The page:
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Wednesday, May 17, 2006

May 17: Collective Noun Day

Today is the anniversary of a landmark United States Supreme Court decision that changed American Education. On May 17, 1954 the Supreme Court, led by Chief Justice Earl Warren, announced its decision in the case of Brown v. Board of Education. The decision was to end the segregation of public schools and reverse the 1896 ruling in Plessy v. Ferguson that established the ‘separate but equal’ doctrine. In the Plessy case, an African American named Homer Plessy was tried for his refusal to sit in a separate railroad car. Plessy v. Ferguson segregated blacks and whites in many areas of common life from water fountains to the school house. The Court’s decision in Brown started the slow march toward desegregation of American schools by stating: "Separate educational facilities are inherently unequal" (1).

The word segregation and desegregation share the common Latin root greg which means flock, as in people coming together in a group. Below are other words that relate to people or things coming together or, in the case of egregious, things standing out outside of the flock.

Aggregate: A sum total or mixing together to constitute a whole (ag-, toward + greg, flock)

Congregate: To gather together into a crowd or group (con-, together + greg, flock)

Egregious: Extremely bad. Flagrant. Standing out from the group (e-, out + greg, flock)

Gregarious: Tending to live in flocks or herds; Sociable (greg, flock)

The word flock is a collective noun, which The American Heritage College Dictionary defines as, "A noun that denotes a collection of persons or things regarded as a unit."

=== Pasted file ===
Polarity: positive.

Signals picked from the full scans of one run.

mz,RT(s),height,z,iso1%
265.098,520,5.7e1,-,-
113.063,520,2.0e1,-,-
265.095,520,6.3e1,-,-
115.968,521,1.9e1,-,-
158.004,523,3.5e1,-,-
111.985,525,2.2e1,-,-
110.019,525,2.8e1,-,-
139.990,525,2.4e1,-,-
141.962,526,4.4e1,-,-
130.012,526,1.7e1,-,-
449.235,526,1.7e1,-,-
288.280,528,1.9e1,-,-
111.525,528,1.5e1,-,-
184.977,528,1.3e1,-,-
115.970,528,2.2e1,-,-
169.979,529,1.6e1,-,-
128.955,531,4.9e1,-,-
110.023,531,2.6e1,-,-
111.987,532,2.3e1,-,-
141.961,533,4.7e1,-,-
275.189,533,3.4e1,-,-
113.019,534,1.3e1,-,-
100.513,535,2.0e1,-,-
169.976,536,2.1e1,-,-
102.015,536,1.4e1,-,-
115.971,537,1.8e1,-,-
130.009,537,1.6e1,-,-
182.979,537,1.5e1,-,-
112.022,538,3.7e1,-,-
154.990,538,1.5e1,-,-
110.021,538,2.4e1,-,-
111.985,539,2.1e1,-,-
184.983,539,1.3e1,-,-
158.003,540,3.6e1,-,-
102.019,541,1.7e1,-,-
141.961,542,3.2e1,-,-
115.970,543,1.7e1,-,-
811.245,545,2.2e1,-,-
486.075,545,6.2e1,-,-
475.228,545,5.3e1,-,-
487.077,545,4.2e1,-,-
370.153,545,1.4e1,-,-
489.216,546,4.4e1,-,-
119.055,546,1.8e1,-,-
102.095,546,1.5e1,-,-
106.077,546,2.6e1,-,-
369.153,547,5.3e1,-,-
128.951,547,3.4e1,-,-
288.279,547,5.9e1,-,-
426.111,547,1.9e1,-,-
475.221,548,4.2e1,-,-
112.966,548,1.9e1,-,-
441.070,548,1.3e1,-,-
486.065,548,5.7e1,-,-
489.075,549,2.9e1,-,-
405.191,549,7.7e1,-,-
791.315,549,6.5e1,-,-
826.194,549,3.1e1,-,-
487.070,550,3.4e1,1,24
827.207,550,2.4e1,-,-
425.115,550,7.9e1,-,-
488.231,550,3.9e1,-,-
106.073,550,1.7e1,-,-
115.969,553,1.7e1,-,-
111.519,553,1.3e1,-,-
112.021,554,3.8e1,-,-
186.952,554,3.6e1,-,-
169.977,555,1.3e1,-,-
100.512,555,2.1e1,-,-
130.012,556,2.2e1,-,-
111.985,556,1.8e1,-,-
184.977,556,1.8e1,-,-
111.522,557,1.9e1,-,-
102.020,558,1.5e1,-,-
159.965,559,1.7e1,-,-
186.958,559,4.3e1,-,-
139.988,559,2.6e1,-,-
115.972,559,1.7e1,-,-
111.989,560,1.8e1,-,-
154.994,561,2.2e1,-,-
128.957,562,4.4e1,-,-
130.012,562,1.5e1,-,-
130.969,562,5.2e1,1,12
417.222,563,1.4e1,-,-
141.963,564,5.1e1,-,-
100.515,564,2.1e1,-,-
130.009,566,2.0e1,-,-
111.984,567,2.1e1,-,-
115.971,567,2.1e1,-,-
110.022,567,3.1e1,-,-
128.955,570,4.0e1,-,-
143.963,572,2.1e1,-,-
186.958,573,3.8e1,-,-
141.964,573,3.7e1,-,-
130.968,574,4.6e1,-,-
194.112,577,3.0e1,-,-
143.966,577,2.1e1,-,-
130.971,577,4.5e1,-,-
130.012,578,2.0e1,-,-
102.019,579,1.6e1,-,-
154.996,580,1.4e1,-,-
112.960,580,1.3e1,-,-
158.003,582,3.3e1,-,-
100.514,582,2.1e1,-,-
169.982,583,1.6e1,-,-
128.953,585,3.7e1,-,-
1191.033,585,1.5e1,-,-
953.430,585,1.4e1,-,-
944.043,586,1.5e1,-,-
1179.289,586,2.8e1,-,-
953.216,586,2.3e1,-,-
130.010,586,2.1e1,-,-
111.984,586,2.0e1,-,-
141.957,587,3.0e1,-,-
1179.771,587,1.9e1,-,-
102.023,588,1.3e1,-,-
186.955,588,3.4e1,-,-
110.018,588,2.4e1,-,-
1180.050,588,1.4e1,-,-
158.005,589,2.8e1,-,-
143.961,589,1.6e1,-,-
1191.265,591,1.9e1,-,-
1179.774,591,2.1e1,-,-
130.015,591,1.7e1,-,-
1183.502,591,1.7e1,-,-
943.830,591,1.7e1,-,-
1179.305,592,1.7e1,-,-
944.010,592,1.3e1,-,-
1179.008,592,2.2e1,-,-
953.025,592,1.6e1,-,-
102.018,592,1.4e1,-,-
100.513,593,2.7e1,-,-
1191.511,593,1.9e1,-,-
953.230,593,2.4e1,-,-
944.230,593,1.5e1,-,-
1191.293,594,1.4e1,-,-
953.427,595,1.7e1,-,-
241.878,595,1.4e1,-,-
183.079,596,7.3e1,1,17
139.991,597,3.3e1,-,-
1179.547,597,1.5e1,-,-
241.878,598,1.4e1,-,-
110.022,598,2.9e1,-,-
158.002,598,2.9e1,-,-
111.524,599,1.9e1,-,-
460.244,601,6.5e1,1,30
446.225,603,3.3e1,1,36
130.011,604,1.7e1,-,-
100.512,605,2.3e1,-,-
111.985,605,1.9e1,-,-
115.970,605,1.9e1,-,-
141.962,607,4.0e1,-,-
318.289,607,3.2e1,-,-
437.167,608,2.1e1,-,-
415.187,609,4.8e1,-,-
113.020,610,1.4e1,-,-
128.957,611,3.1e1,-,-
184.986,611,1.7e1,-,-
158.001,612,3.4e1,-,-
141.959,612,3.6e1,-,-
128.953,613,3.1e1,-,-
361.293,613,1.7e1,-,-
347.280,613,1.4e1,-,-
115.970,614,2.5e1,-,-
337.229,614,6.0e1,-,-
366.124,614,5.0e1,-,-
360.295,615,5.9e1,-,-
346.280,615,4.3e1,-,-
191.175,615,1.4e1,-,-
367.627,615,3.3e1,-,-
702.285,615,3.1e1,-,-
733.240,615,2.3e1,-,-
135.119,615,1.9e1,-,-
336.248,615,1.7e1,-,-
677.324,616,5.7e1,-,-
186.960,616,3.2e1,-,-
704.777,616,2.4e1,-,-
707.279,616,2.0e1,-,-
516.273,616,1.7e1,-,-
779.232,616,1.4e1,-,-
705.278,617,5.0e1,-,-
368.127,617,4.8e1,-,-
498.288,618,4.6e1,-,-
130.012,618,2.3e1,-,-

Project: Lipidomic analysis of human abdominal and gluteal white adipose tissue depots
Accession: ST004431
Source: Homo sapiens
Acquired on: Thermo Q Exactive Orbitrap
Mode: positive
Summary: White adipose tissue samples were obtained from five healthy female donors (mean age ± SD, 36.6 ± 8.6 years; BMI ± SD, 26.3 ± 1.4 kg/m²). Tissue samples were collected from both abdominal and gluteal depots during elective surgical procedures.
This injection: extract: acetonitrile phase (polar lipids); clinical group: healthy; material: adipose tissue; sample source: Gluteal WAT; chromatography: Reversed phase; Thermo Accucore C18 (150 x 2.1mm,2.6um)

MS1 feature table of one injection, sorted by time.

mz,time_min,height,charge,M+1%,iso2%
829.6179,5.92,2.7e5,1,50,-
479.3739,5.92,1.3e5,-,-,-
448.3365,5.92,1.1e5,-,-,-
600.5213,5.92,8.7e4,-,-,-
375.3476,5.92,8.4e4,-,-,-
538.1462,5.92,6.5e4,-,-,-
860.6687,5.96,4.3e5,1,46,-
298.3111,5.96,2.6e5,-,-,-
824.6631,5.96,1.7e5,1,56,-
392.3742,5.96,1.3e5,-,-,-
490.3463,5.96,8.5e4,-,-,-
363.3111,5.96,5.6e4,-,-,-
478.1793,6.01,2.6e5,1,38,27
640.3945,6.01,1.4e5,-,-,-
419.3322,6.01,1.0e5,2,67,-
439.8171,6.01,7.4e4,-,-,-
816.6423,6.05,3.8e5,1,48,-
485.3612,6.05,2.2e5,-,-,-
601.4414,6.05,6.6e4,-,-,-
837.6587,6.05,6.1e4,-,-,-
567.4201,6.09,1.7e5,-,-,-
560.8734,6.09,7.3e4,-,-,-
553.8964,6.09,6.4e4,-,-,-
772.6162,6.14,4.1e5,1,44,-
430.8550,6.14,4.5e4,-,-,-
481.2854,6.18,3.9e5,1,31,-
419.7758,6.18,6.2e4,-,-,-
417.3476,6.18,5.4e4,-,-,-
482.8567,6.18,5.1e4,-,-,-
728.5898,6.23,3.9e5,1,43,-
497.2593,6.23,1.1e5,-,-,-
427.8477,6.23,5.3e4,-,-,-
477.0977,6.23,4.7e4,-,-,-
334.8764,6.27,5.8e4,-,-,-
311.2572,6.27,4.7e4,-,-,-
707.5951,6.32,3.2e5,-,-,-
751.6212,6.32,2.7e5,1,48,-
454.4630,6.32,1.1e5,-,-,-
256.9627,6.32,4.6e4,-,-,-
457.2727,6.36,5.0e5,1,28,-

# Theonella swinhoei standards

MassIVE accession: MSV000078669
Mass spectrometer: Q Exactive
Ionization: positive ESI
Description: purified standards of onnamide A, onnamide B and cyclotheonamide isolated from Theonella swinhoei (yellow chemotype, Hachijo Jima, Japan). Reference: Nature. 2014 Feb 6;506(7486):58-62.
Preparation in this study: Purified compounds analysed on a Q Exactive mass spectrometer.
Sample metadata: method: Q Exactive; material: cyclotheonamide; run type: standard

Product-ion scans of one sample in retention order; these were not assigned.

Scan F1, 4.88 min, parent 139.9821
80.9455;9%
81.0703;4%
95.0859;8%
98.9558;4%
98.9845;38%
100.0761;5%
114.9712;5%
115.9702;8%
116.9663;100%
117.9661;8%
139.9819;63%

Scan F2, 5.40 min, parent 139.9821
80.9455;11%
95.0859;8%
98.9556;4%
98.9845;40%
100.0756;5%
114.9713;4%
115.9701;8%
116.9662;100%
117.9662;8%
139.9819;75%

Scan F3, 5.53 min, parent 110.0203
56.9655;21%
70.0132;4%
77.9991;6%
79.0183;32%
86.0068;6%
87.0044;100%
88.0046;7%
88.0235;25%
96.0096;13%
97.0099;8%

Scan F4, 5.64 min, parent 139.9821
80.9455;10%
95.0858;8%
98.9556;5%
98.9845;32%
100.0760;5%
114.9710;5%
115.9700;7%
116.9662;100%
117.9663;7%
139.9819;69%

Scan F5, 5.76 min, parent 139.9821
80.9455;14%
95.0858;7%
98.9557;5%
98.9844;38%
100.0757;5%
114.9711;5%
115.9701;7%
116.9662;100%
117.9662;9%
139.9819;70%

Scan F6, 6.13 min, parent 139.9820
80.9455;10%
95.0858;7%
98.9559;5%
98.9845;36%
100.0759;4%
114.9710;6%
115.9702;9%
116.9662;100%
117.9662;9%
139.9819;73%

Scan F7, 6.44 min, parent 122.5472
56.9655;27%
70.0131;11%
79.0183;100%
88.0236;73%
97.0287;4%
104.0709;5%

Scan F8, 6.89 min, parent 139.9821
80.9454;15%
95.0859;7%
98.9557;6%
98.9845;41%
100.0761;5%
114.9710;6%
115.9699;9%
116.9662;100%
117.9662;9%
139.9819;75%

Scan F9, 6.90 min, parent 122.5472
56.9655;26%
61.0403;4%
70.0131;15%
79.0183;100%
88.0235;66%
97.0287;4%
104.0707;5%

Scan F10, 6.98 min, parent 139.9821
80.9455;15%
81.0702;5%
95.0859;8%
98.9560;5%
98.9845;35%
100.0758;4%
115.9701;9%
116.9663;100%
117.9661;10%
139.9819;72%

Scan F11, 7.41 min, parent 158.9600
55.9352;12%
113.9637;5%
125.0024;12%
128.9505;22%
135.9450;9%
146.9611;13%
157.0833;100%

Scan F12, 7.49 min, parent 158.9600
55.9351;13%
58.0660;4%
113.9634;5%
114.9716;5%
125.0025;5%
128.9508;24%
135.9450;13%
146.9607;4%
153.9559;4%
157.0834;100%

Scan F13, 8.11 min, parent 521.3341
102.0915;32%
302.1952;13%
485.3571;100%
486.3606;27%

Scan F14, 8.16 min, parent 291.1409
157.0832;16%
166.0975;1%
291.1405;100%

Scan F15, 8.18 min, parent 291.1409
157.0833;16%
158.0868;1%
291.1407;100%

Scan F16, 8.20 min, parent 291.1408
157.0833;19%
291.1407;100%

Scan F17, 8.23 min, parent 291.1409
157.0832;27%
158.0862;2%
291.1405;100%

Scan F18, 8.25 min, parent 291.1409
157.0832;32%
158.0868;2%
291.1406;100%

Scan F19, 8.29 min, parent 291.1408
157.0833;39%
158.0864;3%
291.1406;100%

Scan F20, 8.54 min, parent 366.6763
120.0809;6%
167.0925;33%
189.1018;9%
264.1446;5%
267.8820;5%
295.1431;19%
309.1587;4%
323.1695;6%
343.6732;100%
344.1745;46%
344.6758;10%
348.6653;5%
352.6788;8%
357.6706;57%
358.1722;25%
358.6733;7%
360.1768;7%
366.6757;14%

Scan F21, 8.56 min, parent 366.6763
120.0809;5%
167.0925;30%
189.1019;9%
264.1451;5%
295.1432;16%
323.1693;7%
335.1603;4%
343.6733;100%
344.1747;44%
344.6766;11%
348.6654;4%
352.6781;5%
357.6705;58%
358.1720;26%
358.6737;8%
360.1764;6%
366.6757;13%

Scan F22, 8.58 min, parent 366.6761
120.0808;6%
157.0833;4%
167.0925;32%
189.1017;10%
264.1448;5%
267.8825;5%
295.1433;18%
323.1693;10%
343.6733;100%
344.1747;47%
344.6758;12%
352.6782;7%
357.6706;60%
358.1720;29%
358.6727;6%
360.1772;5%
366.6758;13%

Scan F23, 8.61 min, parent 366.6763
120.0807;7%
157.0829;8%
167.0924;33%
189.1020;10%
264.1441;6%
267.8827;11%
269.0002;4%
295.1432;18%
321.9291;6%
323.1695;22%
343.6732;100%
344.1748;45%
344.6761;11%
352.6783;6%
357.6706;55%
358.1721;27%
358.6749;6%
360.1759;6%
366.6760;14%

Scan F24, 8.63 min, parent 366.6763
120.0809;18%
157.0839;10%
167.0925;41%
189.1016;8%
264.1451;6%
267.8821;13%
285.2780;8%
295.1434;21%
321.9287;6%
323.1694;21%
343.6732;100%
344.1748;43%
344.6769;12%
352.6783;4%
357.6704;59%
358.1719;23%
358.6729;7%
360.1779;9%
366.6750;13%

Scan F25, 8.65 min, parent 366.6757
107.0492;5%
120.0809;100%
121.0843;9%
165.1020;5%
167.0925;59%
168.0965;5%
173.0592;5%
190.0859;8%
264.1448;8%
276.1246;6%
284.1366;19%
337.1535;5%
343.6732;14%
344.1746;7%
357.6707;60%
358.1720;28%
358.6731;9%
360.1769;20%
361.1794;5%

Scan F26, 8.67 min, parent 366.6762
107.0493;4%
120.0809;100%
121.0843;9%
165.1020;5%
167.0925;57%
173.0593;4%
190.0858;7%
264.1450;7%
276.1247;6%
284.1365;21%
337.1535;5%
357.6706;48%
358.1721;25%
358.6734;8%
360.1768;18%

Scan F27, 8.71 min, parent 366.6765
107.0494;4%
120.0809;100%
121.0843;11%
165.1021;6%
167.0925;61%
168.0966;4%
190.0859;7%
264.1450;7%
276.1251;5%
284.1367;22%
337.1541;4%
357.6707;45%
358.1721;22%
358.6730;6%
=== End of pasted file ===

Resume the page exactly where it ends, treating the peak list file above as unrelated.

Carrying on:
You run into collective nouns most often when you are talking about groups of animals, as in a pride of lions or a school or shoal of fish. In an earlier age when hunting was more common, the knowledgeable sportsman could correctly identify not only individual species but also the appropriate collective noun. In 1486, Dame Juliana Berners complied a book of more than one hundred collective nouns called The Book of St Albans (1).

Here are some examples of collective nouns:

An array of hedgehogs

A brood of hens

A cloud of grasshoppers

A dray of squirrels

An exaltation of larks

A fall of woodcocks

A gaggle of geese (in flight: a skein of geese)

A herd of deer

A leap of leopards

A mumble of moles

A nye of pheasants

A parliament of owls

A rout of wolves

A shrewdness of apes

A tittering of magpies

An unkindness of ravens

A watch of nightingales

Today’s Challenge: A Daze of Collective Nouns
Think about any specific types of people or things, and create your own collective nouns. Hold your own collective noun contest at your school or workplace. Below are some examples:

A stretch of rubber bands
A squabble of siblings
A flush of toilets
A speedo of swimmers
A trip of klutzes
A ton of weightlifters
a chew of gummy worms
a keg of drunkards
a headache of homework
a crash of computers

Quote of the Day: You can discover more about a person in an hour of play than in a year of discussion. --Plato

1 – Crutchfield, Roger S. English Vocabulary Quick Reference. Leesburg, VA: LexaDyne Publishers, Inc., 1999.

2 – Manser, Martin. The Guinness Book of Words (2nd Edition). Middlesex: Guinness Publishing Ltd, 1988.

3 comments:

Joy said...

Great, there goes my day. I'm going to be thinking of a score of shoppers or a band of babies or or I don't know but this shall consume me.

Joy (but not your wife)
(wow, lots of work for the privlege of leaving a comment)

Joy said...

Oh shoot. Now do I have to write privilege 10 times? Once upon a time I could spell correctly.....

Joy

Neel Mehta said...

A speedo of swimmers

Talk about your genericide.

Great idea. I love wordplay and yet I've never thought to create collective nouns.

A copperfield of magicians
A scandal of senators
A matlock of senior citizens

This is fun!